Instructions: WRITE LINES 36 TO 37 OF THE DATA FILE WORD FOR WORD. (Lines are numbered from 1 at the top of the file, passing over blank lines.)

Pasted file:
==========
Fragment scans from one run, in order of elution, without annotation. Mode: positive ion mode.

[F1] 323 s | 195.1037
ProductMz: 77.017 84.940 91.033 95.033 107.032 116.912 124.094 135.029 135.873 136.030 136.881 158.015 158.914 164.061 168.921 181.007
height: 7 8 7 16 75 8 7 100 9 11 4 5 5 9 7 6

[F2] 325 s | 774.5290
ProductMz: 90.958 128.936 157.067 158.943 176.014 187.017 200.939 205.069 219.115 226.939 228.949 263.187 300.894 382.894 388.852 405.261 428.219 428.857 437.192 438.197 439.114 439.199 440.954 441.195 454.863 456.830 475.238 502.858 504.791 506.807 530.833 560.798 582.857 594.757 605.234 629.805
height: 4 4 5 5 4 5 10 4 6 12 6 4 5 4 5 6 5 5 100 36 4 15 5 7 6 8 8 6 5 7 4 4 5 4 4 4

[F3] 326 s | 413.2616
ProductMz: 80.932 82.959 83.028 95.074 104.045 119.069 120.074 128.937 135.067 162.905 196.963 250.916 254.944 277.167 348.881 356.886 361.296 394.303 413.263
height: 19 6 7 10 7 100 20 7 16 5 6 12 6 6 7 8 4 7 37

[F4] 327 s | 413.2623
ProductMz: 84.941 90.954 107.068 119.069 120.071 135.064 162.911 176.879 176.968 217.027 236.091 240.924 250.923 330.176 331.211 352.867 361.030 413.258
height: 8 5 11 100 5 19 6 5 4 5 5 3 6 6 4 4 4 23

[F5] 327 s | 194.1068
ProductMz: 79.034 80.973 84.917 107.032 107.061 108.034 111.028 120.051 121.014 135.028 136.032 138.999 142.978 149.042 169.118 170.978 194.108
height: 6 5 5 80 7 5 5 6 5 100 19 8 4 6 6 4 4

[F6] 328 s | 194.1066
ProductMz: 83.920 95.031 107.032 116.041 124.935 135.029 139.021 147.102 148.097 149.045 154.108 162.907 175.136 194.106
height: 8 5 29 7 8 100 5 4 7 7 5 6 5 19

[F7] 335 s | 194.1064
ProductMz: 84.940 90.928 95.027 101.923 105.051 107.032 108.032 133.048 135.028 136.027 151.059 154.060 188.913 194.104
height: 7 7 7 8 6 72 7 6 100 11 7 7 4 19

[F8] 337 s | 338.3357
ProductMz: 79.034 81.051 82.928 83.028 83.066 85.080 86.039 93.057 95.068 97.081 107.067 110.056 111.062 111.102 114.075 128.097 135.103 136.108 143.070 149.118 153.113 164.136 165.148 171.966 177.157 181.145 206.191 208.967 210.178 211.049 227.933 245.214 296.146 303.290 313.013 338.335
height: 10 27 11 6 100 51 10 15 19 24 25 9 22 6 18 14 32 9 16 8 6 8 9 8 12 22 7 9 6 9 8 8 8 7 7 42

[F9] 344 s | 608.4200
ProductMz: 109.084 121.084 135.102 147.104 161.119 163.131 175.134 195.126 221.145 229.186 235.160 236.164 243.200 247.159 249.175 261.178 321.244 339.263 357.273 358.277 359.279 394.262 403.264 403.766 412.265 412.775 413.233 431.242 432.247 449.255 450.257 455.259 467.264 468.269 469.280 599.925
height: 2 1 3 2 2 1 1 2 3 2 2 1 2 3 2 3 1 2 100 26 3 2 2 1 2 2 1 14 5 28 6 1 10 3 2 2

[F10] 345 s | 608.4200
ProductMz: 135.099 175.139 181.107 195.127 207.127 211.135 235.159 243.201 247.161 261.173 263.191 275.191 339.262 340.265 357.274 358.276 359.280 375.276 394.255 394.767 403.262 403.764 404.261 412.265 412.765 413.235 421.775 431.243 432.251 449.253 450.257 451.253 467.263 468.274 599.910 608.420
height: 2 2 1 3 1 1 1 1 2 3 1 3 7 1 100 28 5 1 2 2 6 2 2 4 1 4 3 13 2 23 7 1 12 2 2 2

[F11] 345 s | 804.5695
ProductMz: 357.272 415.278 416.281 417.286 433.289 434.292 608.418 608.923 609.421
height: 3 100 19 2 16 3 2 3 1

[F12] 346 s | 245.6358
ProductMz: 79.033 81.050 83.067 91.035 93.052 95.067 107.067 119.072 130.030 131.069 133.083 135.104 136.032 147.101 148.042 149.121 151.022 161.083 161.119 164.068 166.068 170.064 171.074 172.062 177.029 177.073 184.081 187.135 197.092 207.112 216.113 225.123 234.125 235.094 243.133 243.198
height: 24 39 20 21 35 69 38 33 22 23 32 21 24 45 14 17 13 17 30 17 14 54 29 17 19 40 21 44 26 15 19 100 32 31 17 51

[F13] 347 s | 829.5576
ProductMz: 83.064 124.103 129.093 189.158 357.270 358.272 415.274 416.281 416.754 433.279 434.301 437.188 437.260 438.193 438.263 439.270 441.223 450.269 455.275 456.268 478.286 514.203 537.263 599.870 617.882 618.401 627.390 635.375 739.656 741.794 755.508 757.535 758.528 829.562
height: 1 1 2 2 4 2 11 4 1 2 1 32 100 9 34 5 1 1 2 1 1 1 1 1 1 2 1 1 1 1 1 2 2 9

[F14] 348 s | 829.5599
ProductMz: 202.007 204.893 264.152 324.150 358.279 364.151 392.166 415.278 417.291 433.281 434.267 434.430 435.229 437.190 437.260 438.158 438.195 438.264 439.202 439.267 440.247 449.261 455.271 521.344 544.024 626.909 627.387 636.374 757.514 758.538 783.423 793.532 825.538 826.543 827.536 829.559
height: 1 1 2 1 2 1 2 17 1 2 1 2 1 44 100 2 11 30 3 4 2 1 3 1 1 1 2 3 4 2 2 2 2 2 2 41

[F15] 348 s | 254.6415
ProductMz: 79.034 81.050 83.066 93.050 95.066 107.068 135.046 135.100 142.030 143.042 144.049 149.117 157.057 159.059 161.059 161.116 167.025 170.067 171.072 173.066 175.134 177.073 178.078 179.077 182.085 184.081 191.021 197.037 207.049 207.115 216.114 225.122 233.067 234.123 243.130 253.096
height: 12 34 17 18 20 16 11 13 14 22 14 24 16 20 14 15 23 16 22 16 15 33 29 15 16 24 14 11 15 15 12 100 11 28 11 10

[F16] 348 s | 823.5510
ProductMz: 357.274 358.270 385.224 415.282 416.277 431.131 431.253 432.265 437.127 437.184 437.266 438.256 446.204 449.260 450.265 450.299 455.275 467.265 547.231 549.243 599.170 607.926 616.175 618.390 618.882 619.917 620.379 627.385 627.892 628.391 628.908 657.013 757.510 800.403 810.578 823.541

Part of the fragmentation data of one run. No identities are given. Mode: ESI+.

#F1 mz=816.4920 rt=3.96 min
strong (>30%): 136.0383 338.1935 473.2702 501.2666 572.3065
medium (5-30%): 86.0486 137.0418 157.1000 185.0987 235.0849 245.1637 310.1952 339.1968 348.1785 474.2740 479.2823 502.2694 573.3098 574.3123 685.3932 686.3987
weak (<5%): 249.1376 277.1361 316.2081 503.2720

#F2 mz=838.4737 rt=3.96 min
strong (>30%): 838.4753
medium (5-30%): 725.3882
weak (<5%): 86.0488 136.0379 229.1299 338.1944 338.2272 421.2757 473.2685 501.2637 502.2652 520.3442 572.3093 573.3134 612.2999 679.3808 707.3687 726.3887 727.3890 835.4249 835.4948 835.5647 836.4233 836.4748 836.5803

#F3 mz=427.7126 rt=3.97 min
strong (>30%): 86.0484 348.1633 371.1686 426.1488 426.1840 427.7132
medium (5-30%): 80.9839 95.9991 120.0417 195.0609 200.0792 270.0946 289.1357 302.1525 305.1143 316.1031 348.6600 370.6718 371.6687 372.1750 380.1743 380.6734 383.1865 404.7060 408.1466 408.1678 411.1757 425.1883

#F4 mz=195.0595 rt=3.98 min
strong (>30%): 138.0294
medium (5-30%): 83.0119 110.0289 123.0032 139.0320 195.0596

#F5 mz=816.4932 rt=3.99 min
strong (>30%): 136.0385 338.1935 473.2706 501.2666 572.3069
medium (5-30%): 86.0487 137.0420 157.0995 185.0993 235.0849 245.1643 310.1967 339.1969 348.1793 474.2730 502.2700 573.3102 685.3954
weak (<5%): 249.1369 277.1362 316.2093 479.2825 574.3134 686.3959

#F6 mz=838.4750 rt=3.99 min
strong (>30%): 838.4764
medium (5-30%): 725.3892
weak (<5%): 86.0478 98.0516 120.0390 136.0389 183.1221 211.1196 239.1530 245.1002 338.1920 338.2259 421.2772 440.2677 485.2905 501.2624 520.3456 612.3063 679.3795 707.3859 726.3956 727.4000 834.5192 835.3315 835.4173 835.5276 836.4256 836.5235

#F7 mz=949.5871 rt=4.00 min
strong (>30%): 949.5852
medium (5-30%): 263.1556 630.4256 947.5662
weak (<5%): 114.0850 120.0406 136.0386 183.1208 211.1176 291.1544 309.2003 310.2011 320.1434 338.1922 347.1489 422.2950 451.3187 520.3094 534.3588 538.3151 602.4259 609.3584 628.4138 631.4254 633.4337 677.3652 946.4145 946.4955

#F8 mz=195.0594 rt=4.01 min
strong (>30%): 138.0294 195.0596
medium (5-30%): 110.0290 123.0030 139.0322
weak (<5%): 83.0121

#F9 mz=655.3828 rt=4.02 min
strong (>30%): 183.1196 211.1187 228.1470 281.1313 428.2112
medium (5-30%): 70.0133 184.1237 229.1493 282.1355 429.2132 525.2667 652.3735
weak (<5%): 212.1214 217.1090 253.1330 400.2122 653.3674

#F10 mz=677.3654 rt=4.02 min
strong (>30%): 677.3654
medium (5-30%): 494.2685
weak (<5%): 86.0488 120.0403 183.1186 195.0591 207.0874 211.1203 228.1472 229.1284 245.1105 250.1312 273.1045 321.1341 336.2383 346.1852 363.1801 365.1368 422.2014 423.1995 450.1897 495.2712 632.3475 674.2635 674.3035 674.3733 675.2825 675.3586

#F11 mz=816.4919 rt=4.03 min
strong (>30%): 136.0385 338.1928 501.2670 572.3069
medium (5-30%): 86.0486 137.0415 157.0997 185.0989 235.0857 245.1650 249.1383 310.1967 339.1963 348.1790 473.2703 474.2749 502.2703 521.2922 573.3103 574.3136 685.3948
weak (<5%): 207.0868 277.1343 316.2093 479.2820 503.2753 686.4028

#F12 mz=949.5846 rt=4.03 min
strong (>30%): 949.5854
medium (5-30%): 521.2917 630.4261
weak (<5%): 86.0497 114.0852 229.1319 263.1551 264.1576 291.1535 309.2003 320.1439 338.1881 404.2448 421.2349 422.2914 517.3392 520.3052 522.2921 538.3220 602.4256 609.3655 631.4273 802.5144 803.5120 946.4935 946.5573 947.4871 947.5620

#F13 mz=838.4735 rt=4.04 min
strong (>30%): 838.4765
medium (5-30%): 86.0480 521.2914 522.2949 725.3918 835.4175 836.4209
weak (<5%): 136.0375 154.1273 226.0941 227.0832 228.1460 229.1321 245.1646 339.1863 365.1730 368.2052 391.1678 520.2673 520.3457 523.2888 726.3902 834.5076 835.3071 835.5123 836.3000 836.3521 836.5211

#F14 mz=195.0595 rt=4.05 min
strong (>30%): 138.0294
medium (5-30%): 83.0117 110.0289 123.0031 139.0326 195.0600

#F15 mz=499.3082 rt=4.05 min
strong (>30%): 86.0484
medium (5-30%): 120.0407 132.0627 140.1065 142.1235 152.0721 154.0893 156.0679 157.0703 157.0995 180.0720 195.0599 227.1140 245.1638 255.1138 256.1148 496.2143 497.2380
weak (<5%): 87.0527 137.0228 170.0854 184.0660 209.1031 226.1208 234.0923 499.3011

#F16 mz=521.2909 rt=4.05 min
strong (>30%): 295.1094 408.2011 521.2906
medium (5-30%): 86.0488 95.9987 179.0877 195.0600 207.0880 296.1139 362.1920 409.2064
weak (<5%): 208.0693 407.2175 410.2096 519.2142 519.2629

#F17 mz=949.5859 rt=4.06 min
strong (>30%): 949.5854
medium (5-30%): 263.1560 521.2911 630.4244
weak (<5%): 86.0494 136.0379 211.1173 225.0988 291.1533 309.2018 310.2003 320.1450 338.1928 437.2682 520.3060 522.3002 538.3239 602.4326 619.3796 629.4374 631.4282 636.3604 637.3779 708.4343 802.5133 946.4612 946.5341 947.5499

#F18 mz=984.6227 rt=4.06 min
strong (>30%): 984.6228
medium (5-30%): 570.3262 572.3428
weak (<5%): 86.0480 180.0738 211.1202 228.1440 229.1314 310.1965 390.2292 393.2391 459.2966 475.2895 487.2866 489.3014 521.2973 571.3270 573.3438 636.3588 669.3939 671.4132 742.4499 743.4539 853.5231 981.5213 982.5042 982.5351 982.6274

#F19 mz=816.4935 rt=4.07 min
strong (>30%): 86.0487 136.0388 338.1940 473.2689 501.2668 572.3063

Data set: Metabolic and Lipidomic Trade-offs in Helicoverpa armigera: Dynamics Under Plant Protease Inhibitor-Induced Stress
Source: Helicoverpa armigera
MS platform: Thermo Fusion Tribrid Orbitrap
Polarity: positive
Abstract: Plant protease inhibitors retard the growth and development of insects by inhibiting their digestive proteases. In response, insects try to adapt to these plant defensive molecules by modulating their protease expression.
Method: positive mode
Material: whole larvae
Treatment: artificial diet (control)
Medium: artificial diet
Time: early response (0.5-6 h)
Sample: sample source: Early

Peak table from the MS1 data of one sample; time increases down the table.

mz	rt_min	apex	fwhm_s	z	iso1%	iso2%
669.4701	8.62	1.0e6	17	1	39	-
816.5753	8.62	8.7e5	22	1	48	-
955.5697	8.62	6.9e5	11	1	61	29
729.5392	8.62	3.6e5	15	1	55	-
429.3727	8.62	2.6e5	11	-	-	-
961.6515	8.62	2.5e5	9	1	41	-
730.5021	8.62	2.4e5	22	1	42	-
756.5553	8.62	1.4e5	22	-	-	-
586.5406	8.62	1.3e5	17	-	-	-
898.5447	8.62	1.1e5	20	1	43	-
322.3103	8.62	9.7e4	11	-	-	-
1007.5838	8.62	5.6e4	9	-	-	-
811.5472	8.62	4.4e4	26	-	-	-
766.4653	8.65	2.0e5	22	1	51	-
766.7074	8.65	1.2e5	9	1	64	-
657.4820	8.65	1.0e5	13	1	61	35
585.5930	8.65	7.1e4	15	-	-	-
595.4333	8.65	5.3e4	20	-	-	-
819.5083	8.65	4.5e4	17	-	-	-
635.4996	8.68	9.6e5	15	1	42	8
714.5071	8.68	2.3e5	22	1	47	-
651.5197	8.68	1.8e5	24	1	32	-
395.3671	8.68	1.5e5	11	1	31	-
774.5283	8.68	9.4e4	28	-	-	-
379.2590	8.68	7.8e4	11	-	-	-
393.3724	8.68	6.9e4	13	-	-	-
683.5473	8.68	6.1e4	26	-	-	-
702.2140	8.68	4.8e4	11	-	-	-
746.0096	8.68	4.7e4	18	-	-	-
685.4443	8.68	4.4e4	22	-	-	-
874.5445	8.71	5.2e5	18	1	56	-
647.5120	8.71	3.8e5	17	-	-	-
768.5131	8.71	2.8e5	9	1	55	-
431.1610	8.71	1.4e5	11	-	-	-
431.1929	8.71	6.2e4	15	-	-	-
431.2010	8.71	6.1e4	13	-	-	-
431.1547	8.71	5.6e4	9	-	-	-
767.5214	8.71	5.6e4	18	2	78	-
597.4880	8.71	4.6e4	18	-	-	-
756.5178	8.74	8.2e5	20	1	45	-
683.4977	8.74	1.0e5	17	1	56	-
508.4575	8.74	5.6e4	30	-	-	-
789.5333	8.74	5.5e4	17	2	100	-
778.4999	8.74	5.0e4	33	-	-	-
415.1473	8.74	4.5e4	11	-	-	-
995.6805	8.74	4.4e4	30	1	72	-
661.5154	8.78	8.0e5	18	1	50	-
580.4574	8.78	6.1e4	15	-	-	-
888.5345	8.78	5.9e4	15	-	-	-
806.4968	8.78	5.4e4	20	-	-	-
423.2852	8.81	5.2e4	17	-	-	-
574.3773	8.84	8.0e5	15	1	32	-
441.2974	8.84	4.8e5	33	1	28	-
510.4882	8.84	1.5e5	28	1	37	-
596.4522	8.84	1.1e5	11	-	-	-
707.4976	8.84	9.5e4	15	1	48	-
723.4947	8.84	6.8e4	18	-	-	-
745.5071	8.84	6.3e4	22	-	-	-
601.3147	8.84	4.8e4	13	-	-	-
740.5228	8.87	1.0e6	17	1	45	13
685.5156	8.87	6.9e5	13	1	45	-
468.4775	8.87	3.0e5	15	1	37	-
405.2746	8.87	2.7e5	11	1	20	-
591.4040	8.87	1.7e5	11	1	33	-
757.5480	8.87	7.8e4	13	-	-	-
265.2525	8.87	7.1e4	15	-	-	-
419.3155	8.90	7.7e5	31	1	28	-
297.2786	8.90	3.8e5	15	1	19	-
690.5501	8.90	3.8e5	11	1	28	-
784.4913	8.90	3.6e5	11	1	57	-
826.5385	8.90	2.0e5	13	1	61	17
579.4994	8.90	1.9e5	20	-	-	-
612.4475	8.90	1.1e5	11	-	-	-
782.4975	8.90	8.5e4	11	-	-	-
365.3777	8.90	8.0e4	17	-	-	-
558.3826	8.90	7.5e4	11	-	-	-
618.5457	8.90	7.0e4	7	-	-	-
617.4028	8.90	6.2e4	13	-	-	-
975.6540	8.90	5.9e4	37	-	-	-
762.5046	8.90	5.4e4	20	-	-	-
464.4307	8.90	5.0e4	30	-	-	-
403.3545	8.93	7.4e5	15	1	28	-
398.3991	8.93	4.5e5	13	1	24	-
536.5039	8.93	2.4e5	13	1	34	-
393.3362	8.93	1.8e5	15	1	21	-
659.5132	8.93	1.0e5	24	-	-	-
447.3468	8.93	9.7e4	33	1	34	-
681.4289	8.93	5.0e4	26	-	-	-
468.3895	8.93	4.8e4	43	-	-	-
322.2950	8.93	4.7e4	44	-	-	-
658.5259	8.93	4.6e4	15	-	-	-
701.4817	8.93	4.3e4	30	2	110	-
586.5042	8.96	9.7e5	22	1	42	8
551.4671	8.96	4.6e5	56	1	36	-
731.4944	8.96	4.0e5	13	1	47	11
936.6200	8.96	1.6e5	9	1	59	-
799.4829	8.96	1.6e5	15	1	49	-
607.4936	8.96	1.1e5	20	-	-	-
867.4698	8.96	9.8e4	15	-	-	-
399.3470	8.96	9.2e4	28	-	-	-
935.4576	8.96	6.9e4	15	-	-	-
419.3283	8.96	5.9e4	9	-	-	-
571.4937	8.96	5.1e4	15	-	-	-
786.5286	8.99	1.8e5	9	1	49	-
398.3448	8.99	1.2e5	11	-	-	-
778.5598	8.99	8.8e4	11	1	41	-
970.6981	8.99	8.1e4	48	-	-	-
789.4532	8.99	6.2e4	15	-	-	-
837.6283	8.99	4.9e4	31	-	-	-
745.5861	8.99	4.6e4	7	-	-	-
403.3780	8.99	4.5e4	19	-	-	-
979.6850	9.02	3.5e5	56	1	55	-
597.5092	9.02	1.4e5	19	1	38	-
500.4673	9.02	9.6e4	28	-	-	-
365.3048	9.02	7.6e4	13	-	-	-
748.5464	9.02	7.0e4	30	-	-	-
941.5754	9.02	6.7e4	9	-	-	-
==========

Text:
ProductMz: 79.033 81.050 83.067 91.035 93.052 95.067 107.067 119.072 130.030 131.069 133.083 135.104 136.032 147.101 148.042 149.121 151.022 161.083 161.119 164.068 166.068 170.064 171.074 172.062 177.029 177.073 184.081 187.135 197.092 207.112 216.113 225.123 234.125 235.094 243.133 243.198
height: 24 39 20 21 35 69 38 33 22 23 32 21 24 45 14 17 13 17 30 17 14 54 29 17 19 40 21 44 26 15 19 100 32 31 17 51